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"Remembering Josh"...Part 3: Savor the Season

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The Boyer Blog: "Remembering Josh"...Part 3: Savor the Season

Wednesday, August 4, 2010

"Remembering Josh"...Part 3: Savor the Season

Today would have been our son, Josh's, 31st birthday. This first article was written by Rick, just a couple of months after Josh died from leukemia. I have followed it up at the end with some thoughts of my own as I reflect on his life today.
~Marilyn

“Victory in Jesus” – The Life of a Home-School Teen By Rick Boyer

(From “Our Readers Write” feature, The Teaching Home, May/June 1997)

Oh, how I love my boy!

He was born August 5, 1979. We named him Joshua Andrew Boyer – Joshua, meaning God Is My Salvation, and Andrew, meaning Man of God.

As a little boy, Josh saw humor everywhere. He laughed at everything, including himself. Not overburdened with coordination, he did some things so awkwardly that he was sometimes laughed at by others. Rather than being wounded, Josh laughed too.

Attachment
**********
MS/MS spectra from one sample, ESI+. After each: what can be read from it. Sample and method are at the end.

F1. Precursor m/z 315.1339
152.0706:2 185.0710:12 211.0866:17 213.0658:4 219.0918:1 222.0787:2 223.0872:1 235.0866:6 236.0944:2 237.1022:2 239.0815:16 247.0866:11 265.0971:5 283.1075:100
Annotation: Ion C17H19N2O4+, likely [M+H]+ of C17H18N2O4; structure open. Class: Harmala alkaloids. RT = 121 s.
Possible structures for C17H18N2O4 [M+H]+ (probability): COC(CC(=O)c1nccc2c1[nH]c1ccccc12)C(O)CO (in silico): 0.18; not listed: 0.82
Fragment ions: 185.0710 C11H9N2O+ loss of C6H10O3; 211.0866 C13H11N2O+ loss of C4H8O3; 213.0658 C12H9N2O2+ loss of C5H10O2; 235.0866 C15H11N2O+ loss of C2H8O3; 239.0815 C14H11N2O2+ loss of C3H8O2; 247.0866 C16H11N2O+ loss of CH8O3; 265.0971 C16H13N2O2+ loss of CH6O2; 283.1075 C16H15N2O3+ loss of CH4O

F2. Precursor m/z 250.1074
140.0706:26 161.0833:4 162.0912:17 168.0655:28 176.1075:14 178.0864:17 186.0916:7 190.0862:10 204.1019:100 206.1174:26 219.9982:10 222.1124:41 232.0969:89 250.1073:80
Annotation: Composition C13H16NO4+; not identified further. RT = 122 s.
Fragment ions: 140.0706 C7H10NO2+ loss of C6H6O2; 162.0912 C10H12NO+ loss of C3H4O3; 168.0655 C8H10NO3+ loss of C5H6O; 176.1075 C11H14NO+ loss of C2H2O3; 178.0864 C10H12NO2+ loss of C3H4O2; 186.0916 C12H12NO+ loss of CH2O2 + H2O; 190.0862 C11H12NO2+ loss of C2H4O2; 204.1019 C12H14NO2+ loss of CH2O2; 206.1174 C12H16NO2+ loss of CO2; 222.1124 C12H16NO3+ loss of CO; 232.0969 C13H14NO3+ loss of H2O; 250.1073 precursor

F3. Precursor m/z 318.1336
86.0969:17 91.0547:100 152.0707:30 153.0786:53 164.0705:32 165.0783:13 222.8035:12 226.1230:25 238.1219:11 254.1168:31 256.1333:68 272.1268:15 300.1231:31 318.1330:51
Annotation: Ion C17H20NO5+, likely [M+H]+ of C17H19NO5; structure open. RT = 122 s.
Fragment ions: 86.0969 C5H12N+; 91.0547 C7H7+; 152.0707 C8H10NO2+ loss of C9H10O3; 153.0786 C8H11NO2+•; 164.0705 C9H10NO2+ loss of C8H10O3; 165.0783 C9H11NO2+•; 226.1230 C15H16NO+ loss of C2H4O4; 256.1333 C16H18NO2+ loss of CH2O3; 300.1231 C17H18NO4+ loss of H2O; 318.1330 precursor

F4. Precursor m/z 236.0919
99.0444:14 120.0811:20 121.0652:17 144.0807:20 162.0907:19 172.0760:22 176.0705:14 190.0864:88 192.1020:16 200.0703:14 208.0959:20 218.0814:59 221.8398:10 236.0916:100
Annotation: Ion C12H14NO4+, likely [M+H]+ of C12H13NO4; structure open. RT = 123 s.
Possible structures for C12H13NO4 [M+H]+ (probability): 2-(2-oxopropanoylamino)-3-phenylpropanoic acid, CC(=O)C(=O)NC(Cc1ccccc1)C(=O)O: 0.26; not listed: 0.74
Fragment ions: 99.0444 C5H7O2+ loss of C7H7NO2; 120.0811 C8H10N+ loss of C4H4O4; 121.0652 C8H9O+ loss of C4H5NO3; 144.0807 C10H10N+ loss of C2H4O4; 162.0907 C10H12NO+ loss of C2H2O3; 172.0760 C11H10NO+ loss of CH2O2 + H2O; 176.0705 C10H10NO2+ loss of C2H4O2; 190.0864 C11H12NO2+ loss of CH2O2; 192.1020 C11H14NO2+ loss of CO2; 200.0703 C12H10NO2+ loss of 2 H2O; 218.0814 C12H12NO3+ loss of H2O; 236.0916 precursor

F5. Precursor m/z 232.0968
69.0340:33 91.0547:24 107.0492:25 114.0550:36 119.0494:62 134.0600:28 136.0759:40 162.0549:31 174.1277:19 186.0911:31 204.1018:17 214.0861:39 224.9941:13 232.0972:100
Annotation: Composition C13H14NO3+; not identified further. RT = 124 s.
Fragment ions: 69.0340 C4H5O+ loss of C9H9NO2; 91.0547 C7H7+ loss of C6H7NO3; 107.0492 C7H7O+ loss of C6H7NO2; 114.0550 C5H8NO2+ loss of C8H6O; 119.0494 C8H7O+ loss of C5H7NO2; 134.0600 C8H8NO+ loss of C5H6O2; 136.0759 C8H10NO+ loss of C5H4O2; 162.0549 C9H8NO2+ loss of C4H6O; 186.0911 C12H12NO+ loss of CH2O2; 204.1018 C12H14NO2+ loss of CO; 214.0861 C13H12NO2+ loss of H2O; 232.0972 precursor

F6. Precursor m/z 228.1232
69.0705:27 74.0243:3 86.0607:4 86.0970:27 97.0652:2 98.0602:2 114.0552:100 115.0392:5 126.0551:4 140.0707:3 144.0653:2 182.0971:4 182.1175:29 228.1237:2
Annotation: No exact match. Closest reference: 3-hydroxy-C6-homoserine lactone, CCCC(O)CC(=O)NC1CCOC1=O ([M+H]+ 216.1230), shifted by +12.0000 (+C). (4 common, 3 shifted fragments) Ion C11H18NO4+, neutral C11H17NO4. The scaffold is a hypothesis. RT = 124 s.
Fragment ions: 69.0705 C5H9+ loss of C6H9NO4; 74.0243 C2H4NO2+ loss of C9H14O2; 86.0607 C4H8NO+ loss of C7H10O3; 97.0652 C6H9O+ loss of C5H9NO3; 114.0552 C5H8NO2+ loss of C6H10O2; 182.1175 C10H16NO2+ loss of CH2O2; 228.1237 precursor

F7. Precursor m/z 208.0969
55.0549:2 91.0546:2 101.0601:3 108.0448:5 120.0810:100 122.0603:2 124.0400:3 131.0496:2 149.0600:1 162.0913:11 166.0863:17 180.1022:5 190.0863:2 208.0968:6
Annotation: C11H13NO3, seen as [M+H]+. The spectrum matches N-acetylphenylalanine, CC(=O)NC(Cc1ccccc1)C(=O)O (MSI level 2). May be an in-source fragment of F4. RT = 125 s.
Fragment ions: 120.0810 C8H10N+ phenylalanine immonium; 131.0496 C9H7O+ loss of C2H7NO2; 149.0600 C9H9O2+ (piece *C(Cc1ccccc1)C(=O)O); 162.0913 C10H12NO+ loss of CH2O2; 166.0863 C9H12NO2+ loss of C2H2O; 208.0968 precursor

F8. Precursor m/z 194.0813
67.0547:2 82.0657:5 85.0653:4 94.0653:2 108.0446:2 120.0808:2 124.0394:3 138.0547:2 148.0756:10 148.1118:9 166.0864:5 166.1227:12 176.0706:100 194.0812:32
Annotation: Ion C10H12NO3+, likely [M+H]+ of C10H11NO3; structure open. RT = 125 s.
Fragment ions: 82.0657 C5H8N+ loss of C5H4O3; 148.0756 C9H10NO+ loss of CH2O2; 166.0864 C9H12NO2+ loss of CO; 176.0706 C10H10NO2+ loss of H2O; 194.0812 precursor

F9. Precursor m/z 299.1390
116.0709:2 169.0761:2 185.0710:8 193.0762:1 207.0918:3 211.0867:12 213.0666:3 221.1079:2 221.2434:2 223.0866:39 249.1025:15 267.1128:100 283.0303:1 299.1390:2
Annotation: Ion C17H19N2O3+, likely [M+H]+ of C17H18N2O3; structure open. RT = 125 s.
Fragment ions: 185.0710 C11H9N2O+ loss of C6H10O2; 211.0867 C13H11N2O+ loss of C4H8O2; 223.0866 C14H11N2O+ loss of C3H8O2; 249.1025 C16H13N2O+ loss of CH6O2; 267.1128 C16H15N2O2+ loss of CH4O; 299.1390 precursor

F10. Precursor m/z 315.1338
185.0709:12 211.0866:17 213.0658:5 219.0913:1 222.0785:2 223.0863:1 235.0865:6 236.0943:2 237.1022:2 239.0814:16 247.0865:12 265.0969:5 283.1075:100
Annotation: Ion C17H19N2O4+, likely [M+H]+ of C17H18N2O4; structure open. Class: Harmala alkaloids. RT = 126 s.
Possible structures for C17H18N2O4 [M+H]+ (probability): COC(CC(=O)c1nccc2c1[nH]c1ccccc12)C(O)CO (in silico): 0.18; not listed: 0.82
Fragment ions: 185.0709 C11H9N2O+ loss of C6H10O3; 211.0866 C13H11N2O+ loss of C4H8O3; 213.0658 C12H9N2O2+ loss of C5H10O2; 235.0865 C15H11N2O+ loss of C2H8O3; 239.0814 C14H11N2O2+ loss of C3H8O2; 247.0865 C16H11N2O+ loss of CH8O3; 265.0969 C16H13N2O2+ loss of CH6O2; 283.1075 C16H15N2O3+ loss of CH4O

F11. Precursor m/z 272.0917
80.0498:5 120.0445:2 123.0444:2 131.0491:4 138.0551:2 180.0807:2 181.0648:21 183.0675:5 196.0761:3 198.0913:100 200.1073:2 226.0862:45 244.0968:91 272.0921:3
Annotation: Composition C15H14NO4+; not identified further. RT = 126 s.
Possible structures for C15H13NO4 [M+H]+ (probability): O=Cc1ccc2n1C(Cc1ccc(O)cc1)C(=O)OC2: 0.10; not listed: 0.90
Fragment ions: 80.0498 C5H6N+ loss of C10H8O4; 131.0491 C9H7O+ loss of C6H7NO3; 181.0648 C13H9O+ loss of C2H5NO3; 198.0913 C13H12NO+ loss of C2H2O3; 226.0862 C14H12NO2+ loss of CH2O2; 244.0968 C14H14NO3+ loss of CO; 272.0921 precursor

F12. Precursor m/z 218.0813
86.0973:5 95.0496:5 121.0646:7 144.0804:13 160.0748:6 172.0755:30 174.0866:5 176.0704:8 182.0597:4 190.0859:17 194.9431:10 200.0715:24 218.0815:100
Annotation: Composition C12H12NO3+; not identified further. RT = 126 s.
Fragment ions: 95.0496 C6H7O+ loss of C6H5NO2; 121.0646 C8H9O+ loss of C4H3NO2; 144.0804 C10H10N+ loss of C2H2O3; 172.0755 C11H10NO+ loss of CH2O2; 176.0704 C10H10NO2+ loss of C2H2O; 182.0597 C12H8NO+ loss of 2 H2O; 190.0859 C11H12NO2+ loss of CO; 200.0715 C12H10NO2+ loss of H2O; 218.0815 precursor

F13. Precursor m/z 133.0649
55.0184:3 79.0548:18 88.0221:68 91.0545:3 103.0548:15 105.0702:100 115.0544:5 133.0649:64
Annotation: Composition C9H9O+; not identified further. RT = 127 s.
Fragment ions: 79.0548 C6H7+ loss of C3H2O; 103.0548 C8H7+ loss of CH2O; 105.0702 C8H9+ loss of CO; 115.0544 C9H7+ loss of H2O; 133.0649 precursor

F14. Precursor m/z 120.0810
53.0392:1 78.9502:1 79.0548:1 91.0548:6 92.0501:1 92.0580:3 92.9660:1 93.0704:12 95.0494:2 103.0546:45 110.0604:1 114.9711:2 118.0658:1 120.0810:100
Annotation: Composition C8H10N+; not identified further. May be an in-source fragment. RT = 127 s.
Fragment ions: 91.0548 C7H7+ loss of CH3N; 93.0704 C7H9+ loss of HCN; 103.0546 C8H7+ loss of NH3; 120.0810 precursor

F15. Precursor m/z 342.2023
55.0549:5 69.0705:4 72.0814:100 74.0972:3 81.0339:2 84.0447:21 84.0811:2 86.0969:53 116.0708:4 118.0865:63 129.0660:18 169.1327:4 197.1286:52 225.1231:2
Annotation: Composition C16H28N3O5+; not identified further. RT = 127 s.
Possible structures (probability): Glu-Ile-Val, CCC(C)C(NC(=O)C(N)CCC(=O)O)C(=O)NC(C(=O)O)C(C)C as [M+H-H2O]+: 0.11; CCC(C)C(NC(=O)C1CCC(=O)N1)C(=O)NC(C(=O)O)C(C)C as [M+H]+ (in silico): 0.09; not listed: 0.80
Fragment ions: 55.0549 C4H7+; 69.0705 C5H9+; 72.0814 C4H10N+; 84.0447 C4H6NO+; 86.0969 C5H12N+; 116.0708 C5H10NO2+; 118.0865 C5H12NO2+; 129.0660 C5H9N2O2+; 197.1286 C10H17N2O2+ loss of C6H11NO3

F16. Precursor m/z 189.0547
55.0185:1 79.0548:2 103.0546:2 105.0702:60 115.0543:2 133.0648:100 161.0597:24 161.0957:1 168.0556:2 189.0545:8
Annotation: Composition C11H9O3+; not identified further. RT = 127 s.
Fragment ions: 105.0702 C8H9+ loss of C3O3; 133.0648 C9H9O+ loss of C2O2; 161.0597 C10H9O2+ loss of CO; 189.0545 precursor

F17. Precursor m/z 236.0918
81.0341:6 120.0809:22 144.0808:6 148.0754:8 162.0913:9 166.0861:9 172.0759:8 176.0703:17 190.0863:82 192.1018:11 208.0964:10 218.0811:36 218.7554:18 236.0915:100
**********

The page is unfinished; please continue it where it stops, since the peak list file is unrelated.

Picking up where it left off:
The chubby, round-faced toddler metamorphosed into a gangling preteen and then a tall, skinny teenager.

When his three older brothers were out of the house and on the job with Dad, Josh became Mom’s right-hand man. He was her chauffeur and errand boy. He was the mainstay of the yard and garden crew, as well as keeping up with his “school” work and helping to supervise the activities of his younger siblings.

Josh’s favorite of those siblings was Tucker, 3. Many teenage boys can’t be bothered with little brothers, but not so with Josh. They were special buddies, and often Tuck could be found riding around with Josh in his truck and, when Josh was sick, sitting in his tiny recliner right next to Josh’s big one.

Normal attire for Josh was blue jeans, a flannel shirt, and cowboy boots. He was in his glory when baling hay or milking cows on my uncle’s Ozark farm.

Having finished his studies, Josh took a job doing lawn care for a few months, then started a similar business of his own. He saved his money and paid cash for a truck, mowers, and other equipment. Everything was coming up roses for Josh.